www.edenflorist.com

 954-981-5515  800-966-3336

      Email Us:  flowers@edenflorist.com

Flowers of Davie, Hollywood Florist, Miramar Flower Shop

Flowers and Gifts
Shop by Occasion
Holidays
Shop by Products
Fruit and Gourmet Baskets
Funeral - Sympathy
Weddings
Search
    
Use keywords to find the product you are looking for.
Advanced Search
Featured more
Lush and Lovely in Pinks
Lush and Lovely in Pinks
$149.95 
Information
Delivery Areas
Information Pages->
About Us
Flower Care Tips
Testimonials
Weddings & Events
Press Room
VENDORS
Contact Us
Links more
Social Networking
Articles
All Articles (81)
Celebrate the Seasons (3)
Coloring Books & Ebooks
Decorating and Entertaining (1)
Design Tips (26)
Eden in The News (2)
Edible Flower Chart
Flower Arranging (1)
History of Flowers (14)
Holiday Tips and Ideas (6)
Language of Flowers (2)
Love and Romance (12)
Shopping and Gift Giving Tips (8)
Stress (1)
Videos (5)
Article Search
  
Search Articles Text
Example
Your Content Goes Here
   » Home » Eden in The News » SOUTH FLORIDA POINSETTIAS IN THE RED
SOUTH FLORIDA POINSETTIAS IN THE RED by Heidi Richards Mooney

SOUTH FLORIDA POINSETTIAS IN THE RED AFTER WILMA RUINS HOLIDAY CROP

First published in South Florida Sun-Sentinel By Daniella Aird Staff Writer 
 
Poinsettias

As Christmas creeps closer, local florists are scrambling to find the season's signature shrub: poinsettias.

Local growers say South Florida's supply of the red- and white-leafed plants was mostly wiped out by Hurricane Wilma. Shop owners are now turning to out-of-state suppliers to stock their shelves in time for the holidays.

Heidi Richards (Mooney), who owns  Eden Florist and Gift Baskets, said several customers are asking for the holiday plant, but she can't find a nearby poinsettia patch to pick from. She's considering having a batch shipped from another state to her store on Pembroke Road, but that means she'll have to raise her prices. Poinsettias normally cost $12.99 to $40 apiece, depending on size, she said. 

"I usually get them from a grower in Palm Beach," she said. "It costs so much money to have them shipped in. Obviously, the farther you go to get them, the more you have to raise the price."

Wilma's winds ravaged acres of poinsettias just as growers were getting ready to ship them to shop owners, said John Klingel, director of the South Florida Center for Floral Studies in West Palm Beach. Because poinsettias are normally grown in open fields, farmers couldn't protect their crops, he said. 

"It was the worst time to get hit by wind gusts," he said. "It's been an unusual season. We've never had this happen before." 

At Floral Acres, a Boynton Beach nursery, employee Bill Newton said Wilma wrecked the company's entire crop of about 50,000 poinsettias, including 28 acres of shade canopy. He said the nursery, which supplies plants to several South Florida florists, is having plants shipped in from North Carolina and Virginia.

While poinsettias typically adorn church sanctuaries, congregants at St. Marks Episcopal Church in Oakland Park will be seeing less red this Christmas, said parish administrator LaVerne Turck. She said the church usually orders about 70 plants for the season, but this year they're getting half that amount.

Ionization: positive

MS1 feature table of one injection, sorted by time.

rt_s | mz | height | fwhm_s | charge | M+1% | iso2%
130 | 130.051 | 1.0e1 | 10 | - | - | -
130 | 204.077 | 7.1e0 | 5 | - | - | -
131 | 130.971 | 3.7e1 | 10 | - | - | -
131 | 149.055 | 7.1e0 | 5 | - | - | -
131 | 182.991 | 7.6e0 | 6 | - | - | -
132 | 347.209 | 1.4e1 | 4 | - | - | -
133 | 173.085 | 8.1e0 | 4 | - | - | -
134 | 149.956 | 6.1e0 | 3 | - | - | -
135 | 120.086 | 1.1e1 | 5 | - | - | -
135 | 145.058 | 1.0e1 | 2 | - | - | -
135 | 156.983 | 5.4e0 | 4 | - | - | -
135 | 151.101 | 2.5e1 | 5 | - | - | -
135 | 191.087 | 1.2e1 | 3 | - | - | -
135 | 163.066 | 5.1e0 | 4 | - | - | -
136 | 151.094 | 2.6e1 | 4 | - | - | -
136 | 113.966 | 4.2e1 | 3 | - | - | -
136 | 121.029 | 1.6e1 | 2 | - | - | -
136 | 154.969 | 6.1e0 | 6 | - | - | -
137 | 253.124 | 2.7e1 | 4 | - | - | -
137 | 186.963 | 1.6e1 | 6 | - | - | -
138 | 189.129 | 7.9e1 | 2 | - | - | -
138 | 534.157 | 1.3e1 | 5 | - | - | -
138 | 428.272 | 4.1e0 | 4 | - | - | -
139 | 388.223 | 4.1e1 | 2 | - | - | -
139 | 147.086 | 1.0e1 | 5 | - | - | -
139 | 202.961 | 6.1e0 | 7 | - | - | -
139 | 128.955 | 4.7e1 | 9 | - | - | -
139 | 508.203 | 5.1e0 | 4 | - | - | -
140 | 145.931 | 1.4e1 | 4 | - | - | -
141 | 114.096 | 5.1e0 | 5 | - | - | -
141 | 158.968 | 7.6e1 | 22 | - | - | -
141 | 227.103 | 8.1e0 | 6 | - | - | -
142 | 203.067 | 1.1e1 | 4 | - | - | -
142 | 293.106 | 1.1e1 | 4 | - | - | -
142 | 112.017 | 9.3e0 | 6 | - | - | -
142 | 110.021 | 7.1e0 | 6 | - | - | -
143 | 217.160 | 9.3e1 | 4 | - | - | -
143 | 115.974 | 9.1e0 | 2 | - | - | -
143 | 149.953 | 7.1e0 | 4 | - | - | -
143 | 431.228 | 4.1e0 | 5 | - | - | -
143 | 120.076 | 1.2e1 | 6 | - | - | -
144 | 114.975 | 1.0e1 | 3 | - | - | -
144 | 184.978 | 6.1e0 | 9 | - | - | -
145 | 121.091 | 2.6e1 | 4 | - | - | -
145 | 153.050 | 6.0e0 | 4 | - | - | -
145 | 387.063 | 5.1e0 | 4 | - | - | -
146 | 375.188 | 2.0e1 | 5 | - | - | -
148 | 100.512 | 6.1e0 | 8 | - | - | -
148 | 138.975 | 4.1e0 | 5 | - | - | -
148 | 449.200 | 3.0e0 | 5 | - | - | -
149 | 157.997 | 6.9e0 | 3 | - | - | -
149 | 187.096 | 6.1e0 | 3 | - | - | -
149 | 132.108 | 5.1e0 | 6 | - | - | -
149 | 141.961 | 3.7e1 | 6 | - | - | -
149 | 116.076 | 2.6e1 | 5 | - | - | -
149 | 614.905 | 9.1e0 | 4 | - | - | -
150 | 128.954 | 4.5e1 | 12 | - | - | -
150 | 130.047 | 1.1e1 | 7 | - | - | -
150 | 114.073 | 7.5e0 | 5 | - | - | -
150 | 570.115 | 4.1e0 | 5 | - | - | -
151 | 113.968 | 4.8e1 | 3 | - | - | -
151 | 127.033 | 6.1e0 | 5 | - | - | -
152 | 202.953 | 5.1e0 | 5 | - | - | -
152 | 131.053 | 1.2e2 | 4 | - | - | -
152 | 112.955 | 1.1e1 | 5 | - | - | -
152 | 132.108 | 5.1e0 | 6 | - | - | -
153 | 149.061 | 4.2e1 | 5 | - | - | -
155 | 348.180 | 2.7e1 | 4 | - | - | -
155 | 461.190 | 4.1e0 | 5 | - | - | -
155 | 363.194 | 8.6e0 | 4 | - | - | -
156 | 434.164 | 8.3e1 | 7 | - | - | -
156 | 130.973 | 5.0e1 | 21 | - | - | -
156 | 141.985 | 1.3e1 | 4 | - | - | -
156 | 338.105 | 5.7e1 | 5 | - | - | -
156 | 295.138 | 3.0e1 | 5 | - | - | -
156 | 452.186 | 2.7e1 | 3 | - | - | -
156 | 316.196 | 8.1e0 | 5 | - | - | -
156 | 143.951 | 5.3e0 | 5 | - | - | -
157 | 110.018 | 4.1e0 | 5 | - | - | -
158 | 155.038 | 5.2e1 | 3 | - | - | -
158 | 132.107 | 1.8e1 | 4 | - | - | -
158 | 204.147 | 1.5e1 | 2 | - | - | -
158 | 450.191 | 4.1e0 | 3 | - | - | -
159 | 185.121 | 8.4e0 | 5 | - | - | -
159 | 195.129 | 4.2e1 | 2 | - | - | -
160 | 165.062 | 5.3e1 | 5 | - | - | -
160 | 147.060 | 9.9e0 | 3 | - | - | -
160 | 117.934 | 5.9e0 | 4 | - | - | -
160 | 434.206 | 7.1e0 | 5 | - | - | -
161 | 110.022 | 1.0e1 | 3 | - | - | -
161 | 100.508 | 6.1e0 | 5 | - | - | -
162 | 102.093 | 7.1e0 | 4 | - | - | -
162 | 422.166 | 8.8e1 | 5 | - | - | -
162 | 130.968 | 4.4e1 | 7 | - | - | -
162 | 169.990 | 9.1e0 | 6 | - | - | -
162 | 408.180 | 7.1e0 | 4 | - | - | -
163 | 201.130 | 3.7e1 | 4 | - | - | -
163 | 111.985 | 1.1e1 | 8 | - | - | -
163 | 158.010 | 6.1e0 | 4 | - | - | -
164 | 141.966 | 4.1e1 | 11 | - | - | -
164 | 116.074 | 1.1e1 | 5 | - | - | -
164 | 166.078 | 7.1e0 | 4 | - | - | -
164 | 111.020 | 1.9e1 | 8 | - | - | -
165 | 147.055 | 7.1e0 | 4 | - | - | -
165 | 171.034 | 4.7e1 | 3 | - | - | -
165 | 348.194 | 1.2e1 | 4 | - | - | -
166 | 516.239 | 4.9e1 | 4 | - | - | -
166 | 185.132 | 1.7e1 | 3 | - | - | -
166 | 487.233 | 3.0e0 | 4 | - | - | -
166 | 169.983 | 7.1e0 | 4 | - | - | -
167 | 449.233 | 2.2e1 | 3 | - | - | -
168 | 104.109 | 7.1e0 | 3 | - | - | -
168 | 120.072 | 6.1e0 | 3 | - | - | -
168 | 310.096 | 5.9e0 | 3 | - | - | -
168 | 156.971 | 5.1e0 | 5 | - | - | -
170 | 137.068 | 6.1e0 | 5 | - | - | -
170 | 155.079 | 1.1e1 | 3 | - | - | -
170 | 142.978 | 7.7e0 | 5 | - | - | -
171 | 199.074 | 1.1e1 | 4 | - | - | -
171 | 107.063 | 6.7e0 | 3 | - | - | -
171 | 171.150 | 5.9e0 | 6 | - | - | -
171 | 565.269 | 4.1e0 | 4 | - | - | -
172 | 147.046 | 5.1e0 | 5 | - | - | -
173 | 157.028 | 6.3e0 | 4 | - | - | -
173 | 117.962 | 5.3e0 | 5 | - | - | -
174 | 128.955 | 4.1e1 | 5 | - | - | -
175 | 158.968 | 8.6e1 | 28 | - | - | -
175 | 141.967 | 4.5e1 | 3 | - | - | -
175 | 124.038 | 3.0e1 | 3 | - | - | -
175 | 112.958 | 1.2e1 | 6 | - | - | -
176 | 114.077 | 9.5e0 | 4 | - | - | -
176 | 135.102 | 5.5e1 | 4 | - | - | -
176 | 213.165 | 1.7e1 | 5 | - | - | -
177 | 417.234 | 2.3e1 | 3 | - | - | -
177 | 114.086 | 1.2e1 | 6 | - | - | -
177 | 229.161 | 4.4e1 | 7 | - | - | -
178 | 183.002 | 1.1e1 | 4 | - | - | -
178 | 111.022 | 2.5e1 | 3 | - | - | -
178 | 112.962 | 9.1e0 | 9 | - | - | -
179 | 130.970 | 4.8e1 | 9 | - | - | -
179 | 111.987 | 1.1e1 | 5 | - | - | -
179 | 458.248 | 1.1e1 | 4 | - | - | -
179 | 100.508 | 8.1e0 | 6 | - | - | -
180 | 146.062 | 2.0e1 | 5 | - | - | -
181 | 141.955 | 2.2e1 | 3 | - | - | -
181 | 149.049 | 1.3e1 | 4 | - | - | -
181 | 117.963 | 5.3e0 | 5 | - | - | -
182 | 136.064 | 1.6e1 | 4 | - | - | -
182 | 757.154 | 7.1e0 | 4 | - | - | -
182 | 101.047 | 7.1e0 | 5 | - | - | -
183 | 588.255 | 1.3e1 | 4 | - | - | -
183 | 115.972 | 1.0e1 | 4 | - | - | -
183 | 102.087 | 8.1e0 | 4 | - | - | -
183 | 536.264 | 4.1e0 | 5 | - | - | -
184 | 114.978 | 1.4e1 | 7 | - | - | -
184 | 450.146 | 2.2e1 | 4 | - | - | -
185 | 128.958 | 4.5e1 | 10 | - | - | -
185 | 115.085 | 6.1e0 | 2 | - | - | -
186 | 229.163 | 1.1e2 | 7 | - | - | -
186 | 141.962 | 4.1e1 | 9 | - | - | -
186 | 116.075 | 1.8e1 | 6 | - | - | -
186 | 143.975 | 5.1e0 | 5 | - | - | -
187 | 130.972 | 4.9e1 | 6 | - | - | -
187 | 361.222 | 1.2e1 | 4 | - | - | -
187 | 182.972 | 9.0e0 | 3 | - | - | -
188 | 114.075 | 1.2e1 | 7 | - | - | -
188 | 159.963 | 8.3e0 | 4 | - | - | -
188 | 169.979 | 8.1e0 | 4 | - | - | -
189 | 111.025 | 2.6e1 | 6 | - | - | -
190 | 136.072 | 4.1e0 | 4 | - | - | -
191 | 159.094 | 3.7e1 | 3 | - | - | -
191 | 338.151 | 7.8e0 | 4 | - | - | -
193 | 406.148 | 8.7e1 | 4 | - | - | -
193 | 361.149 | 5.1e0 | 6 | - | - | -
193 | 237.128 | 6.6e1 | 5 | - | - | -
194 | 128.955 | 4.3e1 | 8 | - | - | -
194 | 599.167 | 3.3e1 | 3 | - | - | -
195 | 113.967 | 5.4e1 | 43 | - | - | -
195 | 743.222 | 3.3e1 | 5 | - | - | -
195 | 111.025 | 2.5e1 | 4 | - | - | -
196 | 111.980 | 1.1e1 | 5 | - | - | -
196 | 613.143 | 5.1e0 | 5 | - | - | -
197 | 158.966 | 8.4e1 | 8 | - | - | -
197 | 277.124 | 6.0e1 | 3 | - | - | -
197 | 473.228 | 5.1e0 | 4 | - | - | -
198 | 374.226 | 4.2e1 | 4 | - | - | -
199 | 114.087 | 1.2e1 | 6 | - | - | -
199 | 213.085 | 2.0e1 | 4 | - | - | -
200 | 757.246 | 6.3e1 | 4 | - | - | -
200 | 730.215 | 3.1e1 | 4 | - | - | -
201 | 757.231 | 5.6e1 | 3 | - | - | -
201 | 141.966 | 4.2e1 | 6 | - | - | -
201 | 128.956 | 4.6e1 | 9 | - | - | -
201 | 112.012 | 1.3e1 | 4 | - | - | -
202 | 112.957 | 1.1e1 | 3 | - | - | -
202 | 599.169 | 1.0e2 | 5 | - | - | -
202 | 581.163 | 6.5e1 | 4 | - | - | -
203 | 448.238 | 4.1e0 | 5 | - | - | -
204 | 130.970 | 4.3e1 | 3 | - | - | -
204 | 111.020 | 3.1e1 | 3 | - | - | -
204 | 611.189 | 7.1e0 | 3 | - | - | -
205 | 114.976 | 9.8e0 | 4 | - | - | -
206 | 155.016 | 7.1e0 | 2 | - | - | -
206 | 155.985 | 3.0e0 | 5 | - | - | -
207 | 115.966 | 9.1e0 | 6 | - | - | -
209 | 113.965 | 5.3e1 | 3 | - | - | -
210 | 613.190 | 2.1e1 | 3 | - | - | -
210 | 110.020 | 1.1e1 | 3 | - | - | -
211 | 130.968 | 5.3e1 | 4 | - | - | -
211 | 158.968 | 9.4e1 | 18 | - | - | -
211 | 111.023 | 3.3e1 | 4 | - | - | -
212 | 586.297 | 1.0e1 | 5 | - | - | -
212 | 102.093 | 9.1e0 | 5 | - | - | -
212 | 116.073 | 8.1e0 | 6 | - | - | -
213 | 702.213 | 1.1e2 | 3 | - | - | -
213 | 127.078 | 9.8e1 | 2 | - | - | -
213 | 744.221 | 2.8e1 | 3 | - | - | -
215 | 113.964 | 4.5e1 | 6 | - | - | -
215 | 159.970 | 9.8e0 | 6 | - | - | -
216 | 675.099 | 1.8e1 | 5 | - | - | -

"Our florist told us about the shortage so we were modest in our order," Turck said. "We didn't want to horde them." 

Memorial Presbyterian Church in West Palm Beach expects to get its shipment of 65 poinsettias soon. Church secretary Carol Olin said she wasn't even aware of the flower fallout. 
"Wow," she said. "I placed my order early. I hope we're still on target."

Poinsettias, named after the nation's first ambassador to Mexico, Joel Roberts Poinsett, made their American debut in 1825, when Poinsett sent samples from Mexico to his home in Greenville, S.C. Since then, the plants have been synonymous with the season.

Wilton Manors Nursery owner Diane Hutcheson says if she can't find a local supplier, she might not sell any poinsettias this year.

"They're so fragile it doesn't make sense to have them shipped," she said. "We're going to go out next week and see what's out there."

Daniella Aird can be reached at 954-572-2024

FACTS ABOUT POINSETTIAS
 Pronounced "poyn-seht-ee-uh," according to World Book Encyclopedia.
In their natural setting, poinsettias are perennial shrubs that can grow 10 feet tall.
As potted plants, they grow 1 to 4 feet tall. 
Poinsettias are not poisonous.
Poinsettias are commercially grown in all 50 states.
National Poinsettia Day is celebrated on Dec. 12.
Poinsettias are available in more than 100 varieties. Plants are usually bright red, but may also be yellowish or white.
Poinsettias are the nation's best-selling potted plants. 
An estimated $220 million worth of poinsettias are sold during the holiday season. 

Source: University of Illinois Extension Web site

This article was published on .
Current Reviews: 0  Write Review 
Tell a friend
Tell a friend about this article:     
Shopping Cart more
0 items
Currencies
USD or Bitcoin
Your Account
Your Email Address
Your Password
  
Upcoming Events more
One of our Best Sellers!
01.Love
02.Sweet Thoughts
03.Extravagant Delight Gourmet Gift Basket
04.Fruit & Gourmet
05.Make A Wish
06.Amazing Grace
07.Because You’re Awesome
08.Brighten Your Day
09.Fruit Basket
10.White Rose Corsage
Wishlist more
My Wish List [+]
Wish List Help [?]